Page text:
Israel’s top court rejected an appeal by Mordechai Vanunu on Monday to be allowed to leave the country, saying the nuclear whistle-blower, freed in April after 18 years in jail, was still a threat to national security.
The court in Jerusalem said it would publish the reasons for the rejection at a later date.
The Justice Ministry, however, said it might even prosecute Vanunu again if unauthorised interviews he gave foreign media since leaving prison were found to have violated the terms of his release.
“This is a very sad day and shameful day,” Vanunu said after the High Court of Justice rejected a petition arguing he had no more secrets to tell about Israel’s main atomic reactor at Dimona, and that the travel ban violated his civil rights.
“All the world can see the true face of Israel justice and Israel democracy,” he said.
“This is true what we are saying all the time that Israel is not a real democracy and today we are seeing it inside the supreme court of Israel,” he added.
“This is true what we are saying all the time that Israel is not a real democracy and today we are seeing it inside the supreme court of Israel”
Vanunu, 49, was abducted by Israeli agents in Italy and convicted of treason in 1986 after discussing his work as a Dimona technician with Britain’s Sunday Times newspaper.
Despite 18 years behind bars he remains under strict supervision of the Shin Beth security service and is banned from travelling abroad, talking to foreign nationals without prior authorisation and approaching ports, the airport and border crossings.
His revelations led independent experts to conclude Israel had amassed between 100 and 200 nuclear weapons and all but blew away Israel’s policy of “strategic ambiguity” over its non-conventional capabilities.
A convert to Christianity, Vanunu has sequestered himself at a Jerusalem church since he was freed on 21 April. “I want to go abroad and start my life as a free man. If Israel is a democracy it should allow me to do it,” he told reporters at the court.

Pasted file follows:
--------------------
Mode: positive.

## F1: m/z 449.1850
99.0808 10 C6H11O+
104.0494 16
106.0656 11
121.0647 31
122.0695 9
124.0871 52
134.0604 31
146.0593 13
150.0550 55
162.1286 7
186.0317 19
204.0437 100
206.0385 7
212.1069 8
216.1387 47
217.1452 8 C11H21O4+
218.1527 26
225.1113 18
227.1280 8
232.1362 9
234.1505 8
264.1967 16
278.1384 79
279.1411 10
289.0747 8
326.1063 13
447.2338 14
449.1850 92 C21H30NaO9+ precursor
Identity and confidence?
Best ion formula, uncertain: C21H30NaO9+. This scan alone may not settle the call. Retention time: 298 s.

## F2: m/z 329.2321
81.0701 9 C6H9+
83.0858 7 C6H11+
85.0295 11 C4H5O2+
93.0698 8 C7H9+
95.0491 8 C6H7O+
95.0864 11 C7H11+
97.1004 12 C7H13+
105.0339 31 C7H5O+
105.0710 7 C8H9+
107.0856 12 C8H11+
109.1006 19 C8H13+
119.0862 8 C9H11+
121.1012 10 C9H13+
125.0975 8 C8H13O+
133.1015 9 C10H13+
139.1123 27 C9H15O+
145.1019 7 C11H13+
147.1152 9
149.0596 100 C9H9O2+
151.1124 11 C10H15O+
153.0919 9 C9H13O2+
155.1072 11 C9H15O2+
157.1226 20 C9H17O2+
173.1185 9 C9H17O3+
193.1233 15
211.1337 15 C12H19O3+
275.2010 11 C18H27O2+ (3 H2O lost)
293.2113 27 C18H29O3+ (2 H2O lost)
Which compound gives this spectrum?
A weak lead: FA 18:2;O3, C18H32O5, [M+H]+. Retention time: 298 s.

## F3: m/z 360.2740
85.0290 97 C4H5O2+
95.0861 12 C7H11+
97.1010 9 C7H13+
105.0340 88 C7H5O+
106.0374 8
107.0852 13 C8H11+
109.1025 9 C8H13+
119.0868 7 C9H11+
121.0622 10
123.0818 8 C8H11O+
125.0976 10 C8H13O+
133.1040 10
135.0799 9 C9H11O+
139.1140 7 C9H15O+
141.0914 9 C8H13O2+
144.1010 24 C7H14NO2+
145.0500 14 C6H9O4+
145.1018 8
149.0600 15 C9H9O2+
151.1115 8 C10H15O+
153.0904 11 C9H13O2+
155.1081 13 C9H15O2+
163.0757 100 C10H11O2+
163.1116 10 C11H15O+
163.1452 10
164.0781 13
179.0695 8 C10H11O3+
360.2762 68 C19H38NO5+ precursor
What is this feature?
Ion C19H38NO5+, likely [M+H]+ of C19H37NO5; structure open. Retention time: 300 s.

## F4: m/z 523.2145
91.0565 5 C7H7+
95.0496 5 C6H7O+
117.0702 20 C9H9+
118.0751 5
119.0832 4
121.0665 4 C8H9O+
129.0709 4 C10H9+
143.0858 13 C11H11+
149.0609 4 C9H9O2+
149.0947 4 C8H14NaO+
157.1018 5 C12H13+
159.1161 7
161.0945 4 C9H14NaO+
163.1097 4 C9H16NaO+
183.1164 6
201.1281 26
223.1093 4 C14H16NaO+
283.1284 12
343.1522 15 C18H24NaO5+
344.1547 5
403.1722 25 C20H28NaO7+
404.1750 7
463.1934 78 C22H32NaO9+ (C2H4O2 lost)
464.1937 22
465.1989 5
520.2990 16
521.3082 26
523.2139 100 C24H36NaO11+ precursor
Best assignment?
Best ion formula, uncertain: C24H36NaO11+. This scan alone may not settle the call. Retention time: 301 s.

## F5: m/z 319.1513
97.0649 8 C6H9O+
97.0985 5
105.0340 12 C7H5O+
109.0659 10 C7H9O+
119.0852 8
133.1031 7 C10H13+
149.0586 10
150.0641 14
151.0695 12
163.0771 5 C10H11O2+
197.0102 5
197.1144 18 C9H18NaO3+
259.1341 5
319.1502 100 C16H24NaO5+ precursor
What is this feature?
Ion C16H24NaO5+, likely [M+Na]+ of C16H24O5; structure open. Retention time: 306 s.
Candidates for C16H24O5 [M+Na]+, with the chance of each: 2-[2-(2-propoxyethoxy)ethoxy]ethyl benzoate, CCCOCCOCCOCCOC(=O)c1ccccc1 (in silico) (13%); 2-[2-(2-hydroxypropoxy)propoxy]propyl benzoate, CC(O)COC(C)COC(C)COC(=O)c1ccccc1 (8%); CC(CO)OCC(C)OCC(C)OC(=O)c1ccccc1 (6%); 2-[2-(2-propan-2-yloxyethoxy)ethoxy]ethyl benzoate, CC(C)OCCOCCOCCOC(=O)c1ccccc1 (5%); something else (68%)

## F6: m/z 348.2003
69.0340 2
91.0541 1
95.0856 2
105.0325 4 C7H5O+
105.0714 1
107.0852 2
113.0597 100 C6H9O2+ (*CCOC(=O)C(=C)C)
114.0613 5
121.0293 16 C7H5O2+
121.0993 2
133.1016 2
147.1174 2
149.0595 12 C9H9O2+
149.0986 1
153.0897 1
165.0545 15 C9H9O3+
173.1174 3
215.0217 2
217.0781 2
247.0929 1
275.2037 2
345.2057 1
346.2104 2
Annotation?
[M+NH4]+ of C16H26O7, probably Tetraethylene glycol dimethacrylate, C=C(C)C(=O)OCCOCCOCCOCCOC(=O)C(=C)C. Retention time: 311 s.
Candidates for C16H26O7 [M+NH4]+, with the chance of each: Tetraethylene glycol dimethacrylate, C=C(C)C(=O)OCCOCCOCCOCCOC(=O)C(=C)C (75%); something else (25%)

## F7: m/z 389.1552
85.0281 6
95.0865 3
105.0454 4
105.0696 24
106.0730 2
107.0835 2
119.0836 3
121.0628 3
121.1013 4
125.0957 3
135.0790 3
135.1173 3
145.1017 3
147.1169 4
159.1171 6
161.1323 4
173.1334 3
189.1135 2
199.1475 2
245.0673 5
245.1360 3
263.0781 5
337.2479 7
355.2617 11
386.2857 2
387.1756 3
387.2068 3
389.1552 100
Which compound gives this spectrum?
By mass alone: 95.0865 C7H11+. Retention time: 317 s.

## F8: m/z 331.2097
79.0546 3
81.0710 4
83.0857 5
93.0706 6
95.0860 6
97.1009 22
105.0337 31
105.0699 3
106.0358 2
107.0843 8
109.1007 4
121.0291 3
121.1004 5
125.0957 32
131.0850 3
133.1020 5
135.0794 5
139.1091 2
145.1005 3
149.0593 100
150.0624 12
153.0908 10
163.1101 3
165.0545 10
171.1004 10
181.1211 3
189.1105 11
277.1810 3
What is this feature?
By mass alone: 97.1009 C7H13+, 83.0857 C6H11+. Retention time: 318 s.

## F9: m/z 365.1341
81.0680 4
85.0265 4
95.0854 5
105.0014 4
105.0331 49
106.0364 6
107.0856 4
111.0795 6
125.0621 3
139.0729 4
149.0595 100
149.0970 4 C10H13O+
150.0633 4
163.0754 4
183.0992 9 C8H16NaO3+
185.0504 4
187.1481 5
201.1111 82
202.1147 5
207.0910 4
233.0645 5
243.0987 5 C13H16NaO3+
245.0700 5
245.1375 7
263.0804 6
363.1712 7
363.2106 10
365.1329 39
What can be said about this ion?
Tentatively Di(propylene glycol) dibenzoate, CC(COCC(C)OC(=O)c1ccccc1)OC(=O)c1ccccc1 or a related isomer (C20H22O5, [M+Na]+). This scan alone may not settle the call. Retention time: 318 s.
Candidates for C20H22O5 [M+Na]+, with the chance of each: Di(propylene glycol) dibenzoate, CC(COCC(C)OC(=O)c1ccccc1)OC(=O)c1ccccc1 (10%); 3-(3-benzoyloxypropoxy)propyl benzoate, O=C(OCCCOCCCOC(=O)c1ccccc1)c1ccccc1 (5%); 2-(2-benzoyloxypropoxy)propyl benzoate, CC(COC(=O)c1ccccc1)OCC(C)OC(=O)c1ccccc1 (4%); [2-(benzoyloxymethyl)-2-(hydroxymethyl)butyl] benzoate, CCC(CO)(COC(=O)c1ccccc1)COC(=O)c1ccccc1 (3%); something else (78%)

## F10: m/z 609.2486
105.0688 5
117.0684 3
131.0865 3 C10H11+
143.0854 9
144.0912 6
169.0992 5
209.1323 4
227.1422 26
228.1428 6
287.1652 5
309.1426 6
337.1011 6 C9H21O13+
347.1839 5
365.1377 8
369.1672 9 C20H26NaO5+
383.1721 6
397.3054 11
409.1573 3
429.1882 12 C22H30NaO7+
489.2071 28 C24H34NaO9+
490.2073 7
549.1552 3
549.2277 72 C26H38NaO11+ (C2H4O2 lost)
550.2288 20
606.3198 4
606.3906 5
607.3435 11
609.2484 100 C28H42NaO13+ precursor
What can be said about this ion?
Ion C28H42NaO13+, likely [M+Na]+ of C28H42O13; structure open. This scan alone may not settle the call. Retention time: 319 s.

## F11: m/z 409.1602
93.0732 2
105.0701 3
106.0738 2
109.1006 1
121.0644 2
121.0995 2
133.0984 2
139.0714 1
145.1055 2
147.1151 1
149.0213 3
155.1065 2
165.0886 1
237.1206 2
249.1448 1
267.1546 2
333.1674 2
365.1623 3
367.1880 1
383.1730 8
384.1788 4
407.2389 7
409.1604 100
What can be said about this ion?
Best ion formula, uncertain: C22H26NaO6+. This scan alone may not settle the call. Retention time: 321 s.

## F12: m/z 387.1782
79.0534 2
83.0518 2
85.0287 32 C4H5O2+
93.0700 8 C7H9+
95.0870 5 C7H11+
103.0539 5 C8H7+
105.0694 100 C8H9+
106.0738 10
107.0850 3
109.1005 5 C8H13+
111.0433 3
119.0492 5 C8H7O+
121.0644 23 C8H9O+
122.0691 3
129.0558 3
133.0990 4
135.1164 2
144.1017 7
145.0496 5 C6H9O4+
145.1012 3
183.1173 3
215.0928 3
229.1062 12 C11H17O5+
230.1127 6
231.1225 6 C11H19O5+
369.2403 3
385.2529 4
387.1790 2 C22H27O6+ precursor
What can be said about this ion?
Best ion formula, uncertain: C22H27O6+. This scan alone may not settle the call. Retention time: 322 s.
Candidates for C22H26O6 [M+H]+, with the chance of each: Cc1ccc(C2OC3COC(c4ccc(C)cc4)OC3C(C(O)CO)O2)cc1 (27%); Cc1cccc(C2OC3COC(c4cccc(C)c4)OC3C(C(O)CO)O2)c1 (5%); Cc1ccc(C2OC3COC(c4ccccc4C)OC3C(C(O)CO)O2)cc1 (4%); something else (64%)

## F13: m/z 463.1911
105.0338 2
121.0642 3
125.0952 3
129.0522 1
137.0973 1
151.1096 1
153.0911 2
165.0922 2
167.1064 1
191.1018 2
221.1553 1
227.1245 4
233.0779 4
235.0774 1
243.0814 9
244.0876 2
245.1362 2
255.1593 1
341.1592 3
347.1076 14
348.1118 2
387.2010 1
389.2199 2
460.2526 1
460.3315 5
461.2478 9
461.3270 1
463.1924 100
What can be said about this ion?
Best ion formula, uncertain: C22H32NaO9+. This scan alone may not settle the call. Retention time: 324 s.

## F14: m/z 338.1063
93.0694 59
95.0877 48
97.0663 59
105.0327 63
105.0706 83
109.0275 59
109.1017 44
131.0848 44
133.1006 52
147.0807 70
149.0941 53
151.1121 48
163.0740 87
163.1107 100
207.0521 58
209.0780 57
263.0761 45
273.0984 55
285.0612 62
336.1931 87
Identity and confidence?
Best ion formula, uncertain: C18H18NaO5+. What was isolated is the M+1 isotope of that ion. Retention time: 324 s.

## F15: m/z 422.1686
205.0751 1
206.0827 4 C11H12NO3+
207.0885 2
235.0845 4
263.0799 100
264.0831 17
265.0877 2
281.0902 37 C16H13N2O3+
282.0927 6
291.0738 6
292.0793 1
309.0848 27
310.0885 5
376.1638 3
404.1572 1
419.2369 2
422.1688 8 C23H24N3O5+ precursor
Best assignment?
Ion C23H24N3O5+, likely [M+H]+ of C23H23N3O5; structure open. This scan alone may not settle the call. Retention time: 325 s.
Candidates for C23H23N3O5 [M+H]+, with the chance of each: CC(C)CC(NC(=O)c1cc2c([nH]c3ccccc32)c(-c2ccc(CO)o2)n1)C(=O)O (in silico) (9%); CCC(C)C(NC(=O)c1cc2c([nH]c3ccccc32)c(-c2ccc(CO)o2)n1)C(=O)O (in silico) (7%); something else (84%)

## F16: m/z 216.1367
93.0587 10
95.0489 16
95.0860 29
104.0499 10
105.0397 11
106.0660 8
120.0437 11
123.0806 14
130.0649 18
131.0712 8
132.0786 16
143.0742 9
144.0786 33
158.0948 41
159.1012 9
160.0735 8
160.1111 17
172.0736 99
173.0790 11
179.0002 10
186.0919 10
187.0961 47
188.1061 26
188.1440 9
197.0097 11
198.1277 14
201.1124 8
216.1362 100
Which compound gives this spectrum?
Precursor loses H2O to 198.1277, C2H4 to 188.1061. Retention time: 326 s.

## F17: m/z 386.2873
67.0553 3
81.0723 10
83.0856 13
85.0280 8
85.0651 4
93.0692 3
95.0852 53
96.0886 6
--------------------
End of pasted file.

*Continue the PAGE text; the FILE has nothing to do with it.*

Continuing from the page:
But the government ordered him to be confined to Israel for at least a year and restricted his contacts with foreigners, based on Defence Ministry allegations that he planned to divulge more classified details about Dimona once out of the country.
“Clearly, when a person knowingly breaks the law, he endangers himself anew,” state prosecutor Shai Nitzan said on Monday, referring to the “unauthorised press interviews”.
Vanunu refutes allegations
According to security sources, Israel alleges Vanunu could name his former Dimona colleagues, putting them at risk of international sanctions or reprisal attacks.
The Defence Ministry has also claimed a jailhouse scrapbook – alleging Vanunu noted technical information on the reactor from memory – as proof that he intends to go public again.
Vanunu exposed Israel’s nuclear
Vanunu, who declined to give names of staff at Dimona to the Sunday Times, said he would continue to withhold them. “After 18 years, no one is interested in these people,” he said on Monday.
Asked about the scrapbook, he described its contents as “basic information with no importance for Israel’s security”.
The restrictions on Vanunu are subject to government review and could be extended indefinitely.
Supporters fear for Vanunu’s safety in Israel, where most people despise him as a traitor and see the country’s presumed nuclear capability as an insurance policy against numerically superior Middle East foes.
In an interview conducted by an Israeli intermediary and broadcast by the BBC in early June, Vanunu said he exposed Dimona because he wanted to save Israel from a “new holocaust”.
But he has also questioned Israel’s right to exist.